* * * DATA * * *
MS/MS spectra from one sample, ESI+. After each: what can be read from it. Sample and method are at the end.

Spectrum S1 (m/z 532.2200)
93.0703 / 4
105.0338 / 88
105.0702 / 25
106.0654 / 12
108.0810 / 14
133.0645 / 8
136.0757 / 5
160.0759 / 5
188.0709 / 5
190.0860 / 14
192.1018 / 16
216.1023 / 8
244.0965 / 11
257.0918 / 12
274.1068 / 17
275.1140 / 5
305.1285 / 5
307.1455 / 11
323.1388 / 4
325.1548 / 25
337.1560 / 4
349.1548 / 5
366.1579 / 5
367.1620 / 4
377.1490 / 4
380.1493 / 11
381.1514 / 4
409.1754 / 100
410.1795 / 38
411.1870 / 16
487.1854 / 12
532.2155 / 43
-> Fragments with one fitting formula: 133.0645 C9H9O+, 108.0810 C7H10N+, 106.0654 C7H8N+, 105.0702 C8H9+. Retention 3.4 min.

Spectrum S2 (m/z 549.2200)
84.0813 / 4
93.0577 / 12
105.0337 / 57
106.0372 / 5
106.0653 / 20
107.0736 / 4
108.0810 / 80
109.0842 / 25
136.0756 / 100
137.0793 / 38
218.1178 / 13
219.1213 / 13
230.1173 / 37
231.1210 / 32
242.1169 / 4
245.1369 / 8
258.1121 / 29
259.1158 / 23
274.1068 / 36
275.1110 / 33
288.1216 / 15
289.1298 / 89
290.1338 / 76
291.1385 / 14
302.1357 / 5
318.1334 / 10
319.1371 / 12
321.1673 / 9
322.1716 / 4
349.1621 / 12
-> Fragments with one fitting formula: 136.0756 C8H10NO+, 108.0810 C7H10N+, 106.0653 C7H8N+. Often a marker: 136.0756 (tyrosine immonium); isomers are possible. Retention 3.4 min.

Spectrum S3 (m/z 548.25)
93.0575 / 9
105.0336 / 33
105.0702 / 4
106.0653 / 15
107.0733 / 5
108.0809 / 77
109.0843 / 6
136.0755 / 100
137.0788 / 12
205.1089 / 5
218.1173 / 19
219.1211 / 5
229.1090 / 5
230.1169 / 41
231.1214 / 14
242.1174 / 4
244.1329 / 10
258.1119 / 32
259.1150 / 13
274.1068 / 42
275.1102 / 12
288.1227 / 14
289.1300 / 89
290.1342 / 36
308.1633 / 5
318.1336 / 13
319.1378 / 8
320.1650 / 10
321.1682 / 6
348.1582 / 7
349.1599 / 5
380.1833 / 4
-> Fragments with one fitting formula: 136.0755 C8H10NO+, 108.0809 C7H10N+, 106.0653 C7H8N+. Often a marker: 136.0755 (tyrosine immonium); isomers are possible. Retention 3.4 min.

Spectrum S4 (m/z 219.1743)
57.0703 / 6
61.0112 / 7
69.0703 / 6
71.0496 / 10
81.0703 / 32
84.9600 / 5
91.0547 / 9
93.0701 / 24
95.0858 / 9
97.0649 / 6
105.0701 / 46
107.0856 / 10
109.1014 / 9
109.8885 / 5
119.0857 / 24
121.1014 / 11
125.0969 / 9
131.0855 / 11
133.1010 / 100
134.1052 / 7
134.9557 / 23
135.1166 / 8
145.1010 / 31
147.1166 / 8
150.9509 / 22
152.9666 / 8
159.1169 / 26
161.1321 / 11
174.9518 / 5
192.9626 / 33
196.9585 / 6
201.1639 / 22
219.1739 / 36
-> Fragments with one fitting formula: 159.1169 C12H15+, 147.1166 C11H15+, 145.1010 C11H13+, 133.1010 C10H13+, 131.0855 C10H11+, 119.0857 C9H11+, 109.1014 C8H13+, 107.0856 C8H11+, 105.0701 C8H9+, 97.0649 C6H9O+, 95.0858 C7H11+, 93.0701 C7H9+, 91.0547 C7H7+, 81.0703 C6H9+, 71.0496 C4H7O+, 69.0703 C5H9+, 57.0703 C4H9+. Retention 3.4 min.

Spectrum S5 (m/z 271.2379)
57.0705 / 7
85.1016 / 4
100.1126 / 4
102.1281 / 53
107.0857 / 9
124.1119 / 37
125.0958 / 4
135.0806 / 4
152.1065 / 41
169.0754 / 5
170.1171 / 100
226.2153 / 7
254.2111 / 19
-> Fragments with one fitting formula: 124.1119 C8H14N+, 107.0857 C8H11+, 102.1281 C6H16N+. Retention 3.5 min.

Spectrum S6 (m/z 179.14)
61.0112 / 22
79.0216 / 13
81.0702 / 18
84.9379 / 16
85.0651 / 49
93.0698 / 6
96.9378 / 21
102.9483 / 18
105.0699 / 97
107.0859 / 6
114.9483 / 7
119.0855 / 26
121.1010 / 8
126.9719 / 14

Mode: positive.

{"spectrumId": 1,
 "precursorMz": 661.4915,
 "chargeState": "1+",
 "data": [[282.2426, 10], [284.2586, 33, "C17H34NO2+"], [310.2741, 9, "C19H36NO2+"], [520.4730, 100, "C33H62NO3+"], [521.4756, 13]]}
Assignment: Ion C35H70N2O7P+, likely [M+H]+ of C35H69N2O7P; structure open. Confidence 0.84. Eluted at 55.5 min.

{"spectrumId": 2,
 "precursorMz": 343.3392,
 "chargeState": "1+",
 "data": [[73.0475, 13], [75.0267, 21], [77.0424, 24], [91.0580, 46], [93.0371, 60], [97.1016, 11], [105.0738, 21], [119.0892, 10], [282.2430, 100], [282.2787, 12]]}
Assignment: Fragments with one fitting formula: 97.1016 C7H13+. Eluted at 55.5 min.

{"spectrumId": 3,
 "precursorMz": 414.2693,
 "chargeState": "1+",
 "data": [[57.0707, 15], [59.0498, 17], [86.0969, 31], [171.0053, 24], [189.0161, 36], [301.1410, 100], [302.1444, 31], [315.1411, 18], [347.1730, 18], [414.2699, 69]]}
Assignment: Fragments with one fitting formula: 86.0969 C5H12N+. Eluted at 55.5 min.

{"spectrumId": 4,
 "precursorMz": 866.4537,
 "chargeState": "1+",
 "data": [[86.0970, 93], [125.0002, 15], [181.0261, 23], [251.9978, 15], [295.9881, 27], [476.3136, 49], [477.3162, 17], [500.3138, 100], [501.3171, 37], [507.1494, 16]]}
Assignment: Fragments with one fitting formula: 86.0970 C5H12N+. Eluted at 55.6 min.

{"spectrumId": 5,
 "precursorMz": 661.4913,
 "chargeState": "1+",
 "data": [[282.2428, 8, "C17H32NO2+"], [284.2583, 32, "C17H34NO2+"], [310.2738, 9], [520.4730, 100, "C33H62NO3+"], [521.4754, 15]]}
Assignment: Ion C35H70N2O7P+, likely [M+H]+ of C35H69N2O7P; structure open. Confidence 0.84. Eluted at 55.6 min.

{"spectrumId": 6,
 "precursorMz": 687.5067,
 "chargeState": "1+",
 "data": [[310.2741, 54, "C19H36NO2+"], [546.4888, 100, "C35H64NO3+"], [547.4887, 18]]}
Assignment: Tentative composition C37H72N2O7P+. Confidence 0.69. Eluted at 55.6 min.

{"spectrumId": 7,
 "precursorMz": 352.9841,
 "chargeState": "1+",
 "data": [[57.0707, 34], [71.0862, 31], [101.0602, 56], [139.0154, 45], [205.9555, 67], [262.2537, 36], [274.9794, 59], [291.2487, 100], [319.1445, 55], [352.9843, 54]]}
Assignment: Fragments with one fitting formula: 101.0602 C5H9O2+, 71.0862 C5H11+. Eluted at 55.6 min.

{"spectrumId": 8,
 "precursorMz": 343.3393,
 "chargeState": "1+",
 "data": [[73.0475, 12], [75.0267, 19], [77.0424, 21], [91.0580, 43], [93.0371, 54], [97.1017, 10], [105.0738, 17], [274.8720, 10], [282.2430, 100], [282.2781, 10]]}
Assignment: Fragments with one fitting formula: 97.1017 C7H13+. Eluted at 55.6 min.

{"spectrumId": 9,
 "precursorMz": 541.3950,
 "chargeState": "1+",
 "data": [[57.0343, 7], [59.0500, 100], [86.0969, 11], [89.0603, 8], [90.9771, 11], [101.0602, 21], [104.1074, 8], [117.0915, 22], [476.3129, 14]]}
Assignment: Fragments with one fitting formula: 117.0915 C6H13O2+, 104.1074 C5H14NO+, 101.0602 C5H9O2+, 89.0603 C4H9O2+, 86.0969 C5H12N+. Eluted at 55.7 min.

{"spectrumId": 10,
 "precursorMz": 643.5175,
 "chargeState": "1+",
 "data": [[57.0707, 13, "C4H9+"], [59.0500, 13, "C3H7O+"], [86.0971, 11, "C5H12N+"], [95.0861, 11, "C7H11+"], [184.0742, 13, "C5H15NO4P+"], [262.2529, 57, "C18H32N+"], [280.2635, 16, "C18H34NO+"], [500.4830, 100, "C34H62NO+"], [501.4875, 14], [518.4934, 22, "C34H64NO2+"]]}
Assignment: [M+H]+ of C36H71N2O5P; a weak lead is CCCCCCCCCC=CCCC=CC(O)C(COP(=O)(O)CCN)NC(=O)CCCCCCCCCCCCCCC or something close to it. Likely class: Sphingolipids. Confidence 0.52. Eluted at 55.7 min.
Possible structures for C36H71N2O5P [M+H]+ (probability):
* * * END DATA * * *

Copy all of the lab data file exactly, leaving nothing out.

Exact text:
MS/MS spectra from one sample, ESI+. After each: what can be read from it. Sample and method are at the end.

Spectrum S1 (m/z 532.2200)
93.0703 / 4
105.0338 / 88
105.0702 / 25
106.0654 / 12
108.0810 / 14
133.0645 / 8
136.0757 / 5
160.0759 / 5
188.0709 / 5
190.0860 / 14
192.1018 / 16
216.1023 / 8
244.0965 / 11
257.0918 / 12
274.1068 / 17
275.1140 / 5
305.1285 / 5
307.1455 / 11
323.1388 / 4
325.1548 / 25
337.1560 / 4
349.1548 / 5
366.1579 / 5
367.1620 / 4
377.1490 / 4
380.1493 / 11
381.1514 / 4
409.1754 / 100
410.1795 / 38
411.1870 / 16
487.1854 / 12
532.2155 / 43
-> Fragments with one fitting formula: 133.0645 C9H9O+, 108.0810 C7H10N+, 106.0654 C7H8N+, 105.0702 C8H9+. Retention 3.4 min.

Spectrum S2 (m/z 549.2200)
84.0813 / 4
93.0577 / 12
105.0337 / 57
106.0372 / 5
106.0653 / 20
107.0736 / 4
108.0810 / 80
109.0842 / 25
136.0756 / 100
137.0793 / 38
218.1178 / 13
219.1213 / 13
230.1173 / 37
231.1210 / 32
242.1169 / 4
245.1369 / 8
258.1121 / 29
259.1158 / 23
274.1068 / 36
275.1110 / 33
288.1216 / 15
289.1298 / 89
290.1338 / 76
291.1385 / 14
302.1357 / 5
318.1334 / 10
319.1371 / 12
321.1673 / 9
322.1716 / 4
349.1621 / 12
-> Fragments with one fitting formula: 136.0756 C8H10NO+, 108.0810 C7H10N+, 106.0653 C7H8N+. Often a marker: 136.0756 (tyrosine immonium); isomers are possible. Retention 3.4 min.

Spectrum S3 (m/z 548.25)
93.0575 / 9
105.0336 / 33
105.0702 / 4
106.0653 / 15
107.0733 / 5
108.0809 / 77
109.0843 / 6
136.0755 / 100
137.0788 / 12
205.1089 / 5
218.1173 / 19
219.1211 / 5
229.1090 / 5
230.1169 / 41
231.1214 / 14
242.1174 / 4
244.1329 / 10
258.1119 / 32
259.1150 / 13
274.1068 / 42
275.1102 / 12
288.1227 / 14
289.1300 / 89
290.1342 / 36
308.1633 / 5
318.1336 / 13
319.1378 / 8
320.1650 / 10
321.1682 / 6
348.1582 / 7
349.1599 / 5
380.1833 / 4
-> Fragments with one fitting formula: 136.0755 C8H10NO+, 108.0809 C7H10N+, 106.0653 C7H8N+. Often a marker: 136.0755 (tyrosine immonium); isomers are possible. Retention 3.4 min.

Spectrum S4 (m/z 219.1743)
57.0703 / 6
61.0112 / 7
69.0703 / 6
71.0496 / 10
81.0703 / 32
84.9600 / 5
91.0547 / 9
93.0701 / 24
95.0858 / 9
97.0649 / 6
105.0701 / 46
107.0856 / 10
109.1014 / 9
109.8885 / 5
119.0857 / 24
121.1014 / 11
125.0969 / 9
131.0855 / 11
133.1010 / 100
134.1052 / 7
134.9557 / 23
135.1166 / 8
145.1010 / 31
147.1166 / 8
150.9509 / 22
152.9666 / 8
159.1169 / 26
161.1321 / 11
174.9518 / 5
192.9626 / 33
196.9585 / 6
201.1639 / 22
219.1739 / 36
-> Fragments with one fitting formula: 159.1169 C12H15+, 147.1166 C11H15+, 145.1010 C11H13+, 133.1010 C10H13+, 131.0855 C10H11+, 119.0857 C9H11+, 109.1014 C8H13+, 107.0856 C8H11+, 105.0701 C8H9+, 97.0649 C6H9O+, 95.0858 C7H11+, 93.0701 C7H9+, 91.0547 C7H7+, 81.0703 C6H9+, 71.0496 C4H7O+, 69.0703 C5H9+, 57.0703 C4H9+. Retention 3.4 min.

Spectrum S5 (m/z 271.2379)
57.0705 / 7
85.1016 / 4
100.1126 / 4
102.1281 / 53
107.0857 / 9
124.1119 / 37
125.0958 / 4
135.0806 / 4
152.1065 / 41
169.0754 / 5
170.1171 / 100
226.2153 / 7
254.2111 / 19
-> Fragments with one fitting formula: 124.1119 C8H14N+, 107.0857 C8H11+, 102.1281 C6H16N+. Retention 3.5 min.

Spectrum S6 (m/z 179.14)
61.0112 / 22
79.0216 / 13
81.0702 / 18
84.9379 / 16
85.0651 / 49
93.0698 / 6
96.9378 / 21
102.9483 / 18
105.0699 / 97
107.0859 / 6
114.9483 / 7
119.0855 / 26
121.1010 / 8
126.9719 / 14

Mode: positive.

{"spectrumId": 1,
 "precursorMz": 661.4915,
 "chargeState": "1+",
 "data": [[282.2426, 10], [284.2586, 33, "C17H34NO2+"], [310.2741, 9, "C19H36NO2+"], [520.4730, 100, "C33H62NO3+"], [521.4756, 13]]}
Assignment: Ion C35H70N2O7P+, likely [M+H]+ of C35H69N2O7P; structure open. Confidence 0.84. Eluted at 55.5 min.

{"spectrumId": 2,
 "precursorMz": 343.3392,
 "chargeState": "1+",
 "data": [[73.0475, 13], [75.0267, 21], [77.0424, 24], [91.0580, 46], [93.0371, 60], [97.1016, 11], [105.0738, 21], [119.0892, 10], [282.2430, 100], [282.2787, 12]]}
Assignment: Fragments with one fitting formula: 97.1016 C7H13+. Eluted at 55.5 min.

{"spectrumId": 3,
 "precursorMz": 414.2693,
 "chargeState": "1+",
 "data": [[57.0707, 15], [59.0498, 17], [86.0969, 31], [171.0053, 24], [189.0161, 36], [301.1410, 100], [302.1444, 31], [315.1411, 18], [347.1730, 18], [414.2699, 69]]}
Assignment: Fragments with one fitting formula: 86.0969 C5H12N+. Eluted at 55.5 min.

{"spectrumId": 4,
 "precursorMz": 866.4537,
 "chargeState": "1+",
 "data": [[86.0970, 93], [125.0002, 15], [181.0261, 23], [251.9978, 15], [295.9881, 27], [476.3136, 49], [477.3162, 17], [500.3138, 100], [501.3171, 37], [507.1494, 16]]}
Assignment: Fragments with one fitting formula: 86.0970 C5H12N+. Eluted at 55.6 min.

{"spectrumId": 5,
 "precursorMz": 661.4913,
 "chargeState": "1+",
 "data": [[282.2428, 8, "C17H32NO2+"], [284.2583, 32, "C17H34NO2+"], [310.2738, 9], [520.4730, 100, "C33H62NO3+"], [521.4754, 15]]}
Assignment: Ion C35H70N2O7P+, likely [M+H]+ of C35H69N2O7P; structure open. Confidence 0.84. Eluted at 55.6 min.

{"spectrumId": 6,
 "precursorMz": 687.5067,
 "chargeState": "1+",
 "data": [[310.2741, 54, "C19H36NO2+"], [546.4888, 100, "C35H64NO3+"], [547.4887, 18]]}
Assignment: Tentative composition C37H72N2O7P+. Confidence 0.69. Eluted at 55.6 min.

{"spectrumId": 7,
 "precursorMz": 352.9841,
 "chargeState": "1+",
 "data": [[57.0707, 34], [71.0862, 31], [101.0602, 56], [139.0154, 45], [205.9555, 67], [262.2537, 36], [274.9794, 59], [291.2487, 100], [319.1445, 55], [352.9843, 54]]}
Assignment: Fragments with one fitting formula: 101.0602 C5H9O2+, 71.0862 C5H11+. Eluted at 55.6 min.

{"spectrumId": 8,
 "precursorMz": 343.3393,
 "chargeState": "1+",
 "data": [[73.0475, 12], [75.0267, 19], [77.0424, 21], [91.0580, 43], [93.0371, 54], [97.1017, 10], [105.0738, 17], [274.8720, 10], [282.2430, 100], [282.2781, 10]]}
Assignment: Fragments with one fitting formula: 97.1017 C7H13+. Eluted at 55.6 min.

{"spectrumId": 9,
 "precursorMz": 541.3950,
 "chargeState": "1+",
 "data": [[57.0343, 7], [59.0500, 100], [86.0969, 11], [89.0603, 8], [90.9771, 11], [101.0602, 21], [104.1074, 8], [117.0915, 22], [476.3129, 14]]}
Assignment: Fragments with one fitting formula: 117.0915 C6H13O2+, 104.1074 C5H14NO+, 101.0602 C5H9O2+, 89.0603 C4H9O2+, 86.0969 C5H12N+. Eluted at 55.7 min.

{"spectrumId": 10,
 "precursorMz": 643.5175,
 "chargeState": "1+",
 "data": [[57.0707, 13, "C4H9+"], [59.0500, 13, "C3H7O+"], [86.0971, 11, "C5H12N+"], [95.0861, 11, "C7H11+"], [184.0742, 13, "C5H15NO4P+"], [262.2529, 57, "C18H32N+"], [280.2635, 16, "C18H34NO+"], [500.4830, 100, "C34H62NO+"], [501.4875, 14], [518.4934, 22, "C34H64NO2+"]]}
Assignment: [M+H]+ of C36H71N2O5P; a weak lead is CCCCCCCCCC=CCCC=CC(O)C(COP(=O)(O)CCN)NC(=O)CCCCCCCCCCCCCCC or something close to it. Likely class: Sphingolipids. Confidence 0.52. Eluted at 55.7 min.
Possible structures for C36H71N2O5P [M+H]+ (probability):